Second, this is heavy in terms of the it being a really substantial piece of work. It feels like a journey, and holds the listener’s attention throughout with its modulations and changes of tone. In some ways it feels like a movement of a larger work, and you could imagine it being extended further with variations around the themes developed here. Thirdly, its heavy in terms of its dark seriousness. For me The Oscillation has always been a dark band, something that in the past has been expressed through sonorous basslines and intense & veiled sounds. Here the darkness is converted by the unremitting beats and wailing synths.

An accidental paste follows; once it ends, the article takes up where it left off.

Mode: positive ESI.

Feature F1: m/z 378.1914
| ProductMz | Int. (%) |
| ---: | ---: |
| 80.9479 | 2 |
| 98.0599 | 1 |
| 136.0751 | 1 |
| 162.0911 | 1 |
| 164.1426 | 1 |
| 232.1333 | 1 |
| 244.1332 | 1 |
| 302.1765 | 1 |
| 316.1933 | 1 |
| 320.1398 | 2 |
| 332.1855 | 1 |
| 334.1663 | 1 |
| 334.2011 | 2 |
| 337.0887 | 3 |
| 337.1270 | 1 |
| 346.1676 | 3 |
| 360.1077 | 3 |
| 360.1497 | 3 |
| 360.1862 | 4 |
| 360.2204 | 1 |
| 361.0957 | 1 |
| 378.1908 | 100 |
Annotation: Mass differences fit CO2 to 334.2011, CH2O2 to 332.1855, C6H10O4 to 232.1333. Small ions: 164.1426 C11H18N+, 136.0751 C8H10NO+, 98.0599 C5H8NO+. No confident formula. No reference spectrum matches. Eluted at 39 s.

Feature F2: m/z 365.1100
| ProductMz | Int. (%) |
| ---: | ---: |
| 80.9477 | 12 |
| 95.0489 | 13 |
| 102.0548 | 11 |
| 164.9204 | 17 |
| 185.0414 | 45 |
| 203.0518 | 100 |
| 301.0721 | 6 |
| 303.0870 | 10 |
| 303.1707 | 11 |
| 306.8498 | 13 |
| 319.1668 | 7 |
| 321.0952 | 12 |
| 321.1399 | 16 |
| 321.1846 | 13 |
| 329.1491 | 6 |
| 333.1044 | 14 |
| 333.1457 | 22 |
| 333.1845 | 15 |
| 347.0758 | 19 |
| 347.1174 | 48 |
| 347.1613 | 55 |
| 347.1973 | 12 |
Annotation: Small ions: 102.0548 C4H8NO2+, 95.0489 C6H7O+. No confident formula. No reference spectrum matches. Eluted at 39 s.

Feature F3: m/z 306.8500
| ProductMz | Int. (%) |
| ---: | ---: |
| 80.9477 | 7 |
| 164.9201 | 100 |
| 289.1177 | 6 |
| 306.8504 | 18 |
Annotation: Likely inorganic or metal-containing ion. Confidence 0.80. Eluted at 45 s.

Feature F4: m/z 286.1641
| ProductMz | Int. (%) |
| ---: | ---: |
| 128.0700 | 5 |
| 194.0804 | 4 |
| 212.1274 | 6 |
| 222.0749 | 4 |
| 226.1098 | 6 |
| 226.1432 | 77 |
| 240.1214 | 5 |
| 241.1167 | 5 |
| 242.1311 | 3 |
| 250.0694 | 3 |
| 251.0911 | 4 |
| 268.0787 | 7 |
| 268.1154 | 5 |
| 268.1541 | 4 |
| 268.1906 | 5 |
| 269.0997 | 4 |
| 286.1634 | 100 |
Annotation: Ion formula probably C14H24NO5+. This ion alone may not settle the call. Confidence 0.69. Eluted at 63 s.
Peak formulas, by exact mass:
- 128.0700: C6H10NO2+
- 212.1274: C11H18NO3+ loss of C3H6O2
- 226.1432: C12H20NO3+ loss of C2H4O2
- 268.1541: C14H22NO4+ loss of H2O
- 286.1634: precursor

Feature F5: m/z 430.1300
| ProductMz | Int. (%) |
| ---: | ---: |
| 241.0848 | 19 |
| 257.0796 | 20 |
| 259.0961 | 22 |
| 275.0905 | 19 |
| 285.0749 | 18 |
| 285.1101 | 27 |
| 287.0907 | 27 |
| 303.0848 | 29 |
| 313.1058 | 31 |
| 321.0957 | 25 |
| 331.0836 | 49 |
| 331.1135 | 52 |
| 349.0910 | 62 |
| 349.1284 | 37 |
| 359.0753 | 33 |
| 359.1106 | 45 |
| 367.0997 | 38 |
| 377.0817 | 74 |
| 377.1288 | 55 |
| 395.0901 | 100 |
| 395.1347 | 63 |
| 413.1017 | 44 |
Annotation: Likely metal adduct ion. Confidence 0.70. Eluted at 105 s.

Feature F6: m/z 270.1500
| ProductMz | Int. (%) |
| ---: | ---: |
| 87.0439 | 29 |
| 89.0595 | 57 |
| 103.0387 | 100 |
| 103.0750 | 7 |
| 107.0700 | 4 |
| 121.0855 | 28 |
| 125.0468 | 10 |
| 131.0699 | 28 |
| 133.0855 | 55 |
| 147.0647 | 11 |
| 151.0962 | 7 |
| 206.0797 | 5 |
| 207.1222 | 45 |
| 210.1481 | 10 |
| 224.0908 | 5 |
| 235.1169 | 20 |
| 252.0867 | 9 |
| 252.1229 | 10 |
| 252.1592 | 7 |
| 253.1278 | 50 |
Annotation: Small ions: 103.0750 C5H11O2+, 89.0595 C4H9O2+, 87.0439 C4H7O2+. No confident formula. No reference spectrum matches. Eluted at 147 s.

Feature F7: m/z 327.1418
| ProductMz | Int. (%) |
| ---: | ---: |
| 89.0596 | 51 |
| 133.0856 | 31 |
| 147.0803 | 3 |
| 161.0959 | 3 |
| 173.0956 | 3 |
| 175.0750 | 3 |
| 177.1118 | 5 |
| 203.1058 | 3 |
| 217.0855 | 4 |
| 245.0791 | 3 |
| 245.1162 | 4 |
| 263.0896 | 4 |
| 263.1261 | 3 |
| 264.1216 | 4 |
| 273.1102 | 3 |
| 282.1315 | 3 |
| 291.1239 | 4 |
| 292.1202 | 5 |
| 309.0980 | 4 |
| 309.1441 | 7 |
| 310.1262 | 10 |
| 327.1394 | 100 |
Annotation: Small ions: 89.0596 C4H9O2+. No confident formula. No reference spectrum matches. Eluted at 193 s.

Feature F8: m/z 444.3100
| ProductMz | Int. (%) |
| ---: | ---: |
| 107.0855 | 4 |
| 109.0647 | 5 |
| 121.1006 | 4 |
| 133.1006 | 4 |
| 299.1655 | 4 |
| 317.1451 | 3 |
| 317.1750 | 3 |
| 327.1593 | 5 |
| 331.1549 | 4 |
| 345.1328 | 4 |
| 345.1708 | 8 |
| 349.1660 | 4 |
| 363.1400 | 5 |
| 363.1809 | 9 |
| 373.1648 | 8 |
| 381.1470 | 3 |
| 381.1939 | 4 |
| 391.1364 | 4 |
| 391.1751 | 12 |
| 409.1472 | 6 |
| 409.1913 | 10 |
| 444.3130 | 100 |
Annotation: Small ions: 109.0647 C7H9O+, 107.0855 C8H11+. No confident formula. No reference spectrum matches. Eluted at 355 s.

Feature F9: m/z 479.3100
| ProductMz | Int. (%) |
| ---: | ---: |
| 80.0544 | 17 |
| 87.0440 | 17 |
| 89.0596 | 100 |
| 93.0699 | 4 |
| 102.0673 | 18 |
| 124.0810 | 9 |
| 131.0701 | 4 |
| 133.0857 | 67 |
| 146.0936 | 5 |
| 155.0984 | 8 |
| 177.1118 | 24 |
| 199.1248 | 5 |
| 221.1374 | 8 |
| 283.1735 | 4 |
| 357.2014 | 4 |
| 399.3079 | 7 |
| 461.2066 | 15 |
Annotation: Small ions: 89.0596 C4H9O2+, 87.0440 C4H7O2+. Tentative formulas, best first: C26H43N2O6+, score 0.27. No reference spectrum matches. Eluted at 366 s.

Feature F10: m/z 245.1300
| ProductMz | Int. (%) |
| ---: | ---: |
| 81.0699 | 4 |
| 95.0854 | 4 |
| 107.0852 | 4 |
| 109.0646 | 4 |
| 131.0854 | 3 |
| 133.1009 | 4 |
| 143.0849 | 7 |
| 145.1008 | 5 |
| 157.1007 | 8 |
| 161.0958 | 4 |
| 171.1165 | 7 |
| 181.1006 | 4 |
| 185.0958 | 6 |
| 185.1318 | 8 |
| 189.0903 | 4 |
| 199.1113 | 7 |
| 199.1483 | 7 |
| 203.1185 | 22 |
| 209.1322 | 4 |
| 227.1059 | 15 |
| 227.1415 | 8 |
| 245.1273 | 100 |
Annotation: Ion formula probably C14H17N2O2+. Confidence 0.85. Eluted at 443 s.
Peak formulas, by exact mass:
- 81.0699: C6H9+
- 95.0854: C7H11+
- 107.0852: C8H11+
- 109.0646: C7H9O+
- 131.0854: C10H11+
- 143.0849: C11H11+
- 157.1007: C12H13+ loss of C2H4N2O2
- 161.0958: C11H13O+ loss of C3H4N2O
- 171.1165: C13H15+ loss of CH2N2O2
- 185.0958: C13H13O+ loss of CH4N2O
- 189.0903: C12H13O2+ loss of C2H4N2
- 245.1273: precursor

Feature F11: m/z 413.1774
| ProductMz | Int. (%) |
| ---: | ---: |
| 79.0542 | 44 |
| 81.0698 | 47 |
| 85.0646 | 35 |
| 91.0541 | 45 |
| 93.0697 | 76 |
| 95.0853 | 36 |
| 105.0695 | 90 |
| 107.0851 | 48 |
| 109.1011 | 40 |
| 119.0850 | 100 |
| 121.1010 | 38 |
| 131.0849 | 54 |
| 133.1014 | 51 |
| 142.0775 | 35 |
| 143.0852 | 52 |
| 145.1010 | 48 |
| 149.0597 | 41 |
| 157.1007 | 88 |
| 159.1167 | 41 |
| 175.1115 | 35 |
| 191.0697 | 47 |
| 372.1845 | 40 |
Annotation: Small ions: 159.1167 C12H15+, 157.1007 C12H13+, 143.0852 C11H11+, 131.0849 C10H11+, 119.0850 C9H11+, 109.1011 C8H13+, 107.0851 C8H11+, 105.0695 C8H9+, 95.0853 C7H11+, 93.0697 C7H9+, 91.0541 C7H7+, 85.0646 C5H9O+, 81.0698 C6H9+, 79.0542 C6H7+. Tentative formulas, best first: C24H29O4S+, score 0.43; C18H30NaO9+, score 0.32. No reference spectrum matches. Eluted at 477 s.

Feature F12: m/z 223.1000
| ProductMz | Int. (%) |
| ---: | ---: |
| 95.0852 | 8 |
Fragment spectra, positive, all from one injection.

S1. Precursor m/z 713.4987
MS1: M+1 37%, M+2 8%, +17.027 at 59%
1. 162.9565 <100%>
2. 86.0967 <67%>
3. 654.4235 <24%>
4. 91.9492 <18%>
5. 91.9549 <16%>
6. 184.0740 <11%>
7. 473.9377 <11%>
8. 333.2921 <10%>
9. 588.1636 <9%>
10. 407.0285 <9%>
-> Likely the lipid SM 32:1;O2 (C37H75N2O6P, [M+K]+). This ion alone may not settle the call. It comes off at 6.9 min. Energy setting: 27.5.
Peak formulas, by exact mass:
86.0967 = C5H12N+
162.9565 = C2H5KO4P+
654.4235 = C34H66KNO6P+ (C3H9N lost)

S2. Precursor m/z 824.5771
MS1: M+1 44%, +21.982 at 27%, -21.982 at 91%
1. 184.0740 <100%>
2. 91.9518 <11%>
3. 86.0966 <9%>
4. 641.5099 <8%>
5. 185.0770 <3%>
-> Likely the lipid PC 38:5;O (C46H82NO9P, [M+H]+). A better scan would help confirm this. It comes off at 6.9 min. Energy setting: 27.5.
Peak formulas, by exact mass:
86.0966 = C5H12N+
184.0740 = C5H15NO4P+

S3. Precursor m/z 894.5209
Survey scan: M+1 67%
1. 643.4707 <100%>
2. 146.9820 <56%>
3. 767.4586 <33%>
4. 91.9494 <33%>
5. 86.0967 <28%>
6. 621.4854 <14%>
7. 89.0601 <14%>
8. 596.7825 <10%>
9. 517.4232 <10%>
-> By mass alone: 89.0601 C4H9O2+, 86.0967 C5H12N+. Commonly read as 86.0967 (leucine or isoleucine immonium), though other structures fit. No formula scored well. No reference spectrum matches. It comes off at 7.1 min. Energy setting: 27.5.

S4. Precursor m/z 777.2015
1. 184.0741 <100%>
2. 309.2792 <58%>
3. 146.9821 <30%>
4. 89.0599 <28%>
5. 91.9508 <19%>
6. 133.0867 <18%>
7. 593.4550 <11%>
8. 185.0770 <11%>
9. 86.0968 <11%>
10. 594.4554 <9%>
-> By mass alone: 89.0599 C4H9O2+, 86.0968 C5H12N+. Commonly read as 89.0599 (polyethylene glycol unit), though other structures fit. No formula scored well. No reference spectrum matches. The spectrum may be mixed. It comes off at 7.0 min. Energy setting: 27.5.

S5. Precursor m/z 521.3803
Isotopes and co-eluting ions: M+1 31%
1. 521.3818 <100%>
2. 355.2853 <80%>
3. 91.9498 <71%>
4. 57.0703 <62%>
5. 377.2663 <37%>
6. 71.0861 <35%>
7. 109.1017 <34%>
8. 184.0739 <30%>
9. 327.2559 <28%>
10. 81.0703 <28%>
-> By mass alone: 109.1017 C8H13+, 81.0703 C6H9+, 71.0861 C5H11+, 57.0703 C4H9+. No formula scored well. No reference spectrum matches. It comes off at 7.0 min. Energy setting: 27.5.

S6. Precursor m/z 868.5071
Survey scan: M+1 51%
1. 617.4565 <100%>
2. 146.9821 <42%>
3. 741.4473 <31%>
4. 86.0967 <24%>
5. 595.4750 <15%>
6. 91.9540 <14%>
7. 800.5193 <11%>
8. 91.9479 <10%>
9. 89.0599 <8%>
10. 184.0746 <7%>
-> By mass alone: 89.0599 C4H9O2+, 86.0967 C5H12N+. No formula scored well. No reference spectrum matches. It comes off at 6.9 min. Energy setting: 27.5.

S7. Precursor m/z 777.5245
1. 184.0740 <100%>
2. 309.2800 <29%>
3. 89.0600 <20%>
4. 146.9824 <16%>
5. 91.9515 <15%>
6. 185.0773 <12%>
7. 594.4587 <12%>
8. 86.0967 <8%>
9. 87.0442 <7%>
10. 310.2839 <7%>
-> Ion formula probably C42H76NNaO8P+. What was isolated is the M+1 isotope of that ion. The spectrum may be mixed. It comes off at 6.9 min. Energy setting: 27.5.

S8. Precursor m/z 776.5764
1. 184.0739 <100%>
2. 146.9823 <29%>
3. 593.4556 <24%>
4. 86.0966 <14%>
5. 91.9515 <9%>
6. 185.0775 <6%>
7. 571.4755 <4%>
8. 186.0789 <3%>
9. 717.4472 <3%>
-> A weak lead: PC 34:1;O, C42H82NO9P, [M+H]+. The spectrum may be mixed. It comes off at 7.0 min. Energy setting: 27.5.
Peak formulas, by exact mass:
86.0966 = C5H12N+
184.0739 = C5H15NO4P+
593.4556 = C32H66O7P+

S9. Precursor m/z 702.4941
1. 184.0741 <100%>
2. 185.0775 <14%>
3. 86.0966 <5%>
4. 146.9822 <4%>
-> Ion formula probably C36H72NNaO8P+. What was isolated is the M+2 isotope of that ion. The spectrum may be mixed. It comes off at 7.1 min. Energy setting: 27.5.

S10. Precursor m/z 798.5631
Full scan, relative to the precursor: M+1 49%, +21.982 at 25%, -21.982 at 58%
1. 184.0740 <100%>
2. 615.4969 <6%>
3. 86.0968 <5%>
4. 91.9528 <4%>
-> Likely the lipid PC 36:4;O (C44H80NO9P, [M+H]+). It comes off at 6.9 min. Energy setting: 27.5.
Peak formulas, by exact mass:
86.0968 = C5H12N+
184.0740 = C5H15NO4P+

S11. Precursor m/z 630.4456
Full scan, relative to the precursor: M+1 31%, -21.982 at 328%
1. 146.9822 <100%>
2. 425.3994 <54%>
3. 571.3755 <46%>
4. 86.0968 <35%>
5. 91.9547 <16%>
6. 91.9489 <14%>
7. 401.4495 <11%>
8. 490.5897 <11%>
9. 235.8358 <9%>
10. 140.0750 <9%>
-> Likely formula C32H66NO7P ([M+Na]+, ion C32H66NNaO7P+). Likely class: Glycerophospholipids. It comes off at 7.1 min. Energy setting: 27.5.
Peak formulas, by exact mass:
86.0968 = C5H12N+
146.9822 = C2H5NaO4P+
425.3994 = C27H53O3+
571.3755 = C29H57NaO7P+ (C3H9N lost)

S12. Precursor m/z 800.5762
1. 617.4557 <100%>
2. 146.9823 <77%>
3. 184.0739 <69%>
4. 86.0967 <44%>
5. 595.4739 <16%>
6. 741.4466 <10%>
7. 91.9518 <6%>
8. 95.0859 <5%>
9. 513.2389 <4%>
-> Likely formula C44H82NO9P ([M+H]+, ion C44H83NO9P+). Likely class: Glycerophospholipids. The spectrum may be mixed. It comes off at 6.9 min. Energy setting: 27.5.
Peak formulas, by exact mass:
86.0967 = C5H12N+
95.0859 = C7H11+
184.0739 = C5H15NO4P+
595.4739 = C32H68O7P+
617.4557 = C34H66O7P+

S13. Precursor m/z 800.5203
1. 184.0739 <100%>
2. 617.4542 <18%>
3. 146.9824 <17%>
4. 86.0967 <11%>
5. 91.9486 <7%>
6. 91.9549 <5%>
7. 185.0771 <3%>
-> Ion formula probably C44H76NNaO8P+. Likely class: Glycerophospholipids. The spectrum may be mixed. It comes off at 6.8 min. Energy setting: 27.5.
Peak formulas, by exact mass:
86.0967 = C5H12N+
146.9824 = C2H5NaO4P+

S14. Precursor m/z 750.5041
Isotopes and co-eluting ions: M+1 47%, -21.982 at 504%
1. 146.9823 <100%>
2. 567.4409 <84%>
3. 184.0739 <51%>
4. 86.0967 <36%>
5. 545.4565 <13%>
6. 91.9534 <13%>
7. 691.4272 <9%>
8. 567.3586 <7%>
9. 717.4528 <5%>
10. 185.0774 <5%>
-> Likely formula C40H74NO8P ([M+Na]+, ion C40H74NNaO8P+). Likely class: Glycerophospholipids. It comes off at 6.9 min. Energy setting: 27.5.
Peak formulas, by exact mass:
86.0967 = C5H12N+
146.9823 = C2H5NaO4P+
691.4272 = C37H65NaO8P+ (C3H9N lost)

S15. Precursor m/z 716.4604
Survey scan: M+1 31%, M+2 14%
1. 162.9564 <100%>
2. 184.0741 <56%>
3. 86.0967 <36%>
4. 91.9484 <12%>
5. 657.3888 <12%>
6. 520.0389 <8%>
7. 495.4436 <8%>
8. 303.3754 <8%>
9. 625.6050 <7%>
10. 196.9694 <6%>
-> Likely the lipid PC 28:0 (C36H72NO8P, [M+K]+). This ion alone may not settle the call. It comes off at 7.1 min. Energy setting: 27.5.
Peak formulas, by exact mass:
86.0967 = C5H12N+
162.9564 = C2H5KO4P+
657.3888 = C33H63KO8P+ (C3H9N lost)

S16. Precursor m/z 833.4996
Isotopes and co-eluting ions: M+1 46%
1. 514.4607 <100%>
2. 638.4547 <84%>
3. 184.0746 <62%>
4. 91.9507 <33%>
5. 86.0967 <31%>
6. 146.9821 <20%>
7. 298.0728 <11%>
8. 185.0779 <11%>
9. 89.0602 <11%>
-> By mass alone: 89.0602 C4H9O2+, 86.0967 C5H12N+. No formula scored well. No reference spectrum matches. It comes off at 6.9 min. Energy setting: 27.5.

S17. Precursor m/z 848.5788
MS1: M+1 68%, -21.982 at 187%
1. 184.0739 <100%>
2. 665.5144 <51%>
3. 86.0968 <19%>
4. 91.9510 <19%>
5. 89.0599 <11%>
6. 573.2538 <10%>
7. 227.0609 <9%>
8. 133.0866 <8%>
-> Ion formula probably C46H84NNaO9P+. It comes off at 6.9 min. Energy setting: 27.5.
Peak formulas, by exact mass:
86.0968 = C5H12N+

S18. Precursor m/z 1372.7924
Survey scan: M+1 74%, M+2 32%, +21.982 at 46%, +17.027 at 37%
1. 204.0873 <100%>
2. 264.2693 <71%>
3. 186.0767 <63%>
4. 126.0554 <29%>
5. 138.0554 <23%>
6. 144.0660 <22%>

This latter part is continued on the second track, ‘U.E.F.’, which is less marked by the strong central beats of ‘Flight Sequence’, although they are still present farther down the mix, and instead represent an even darker take of, as the press release suggests, a post-human technological dystopia; where only the machines remain. This is music that is dominated by bleak and fatalistic drones until a good nine minutes into the track where something approaching a more recognisable structure kicks in with synths and drums dominating, although there is a trace element of guitar that is also in there. What emerges is a complex melange of sounds that takes its time to gel in you mind. When listening to it closely it felt a bit like hacking my way through some sonic undergrowth in order to clear a aural pathway through the music. In this sense ‘U.E.F.’ is the more challenging of the two pieces, yet ultimately more rewarding. There’s so much here to work your way through… and that in my book is the mark of a good listen.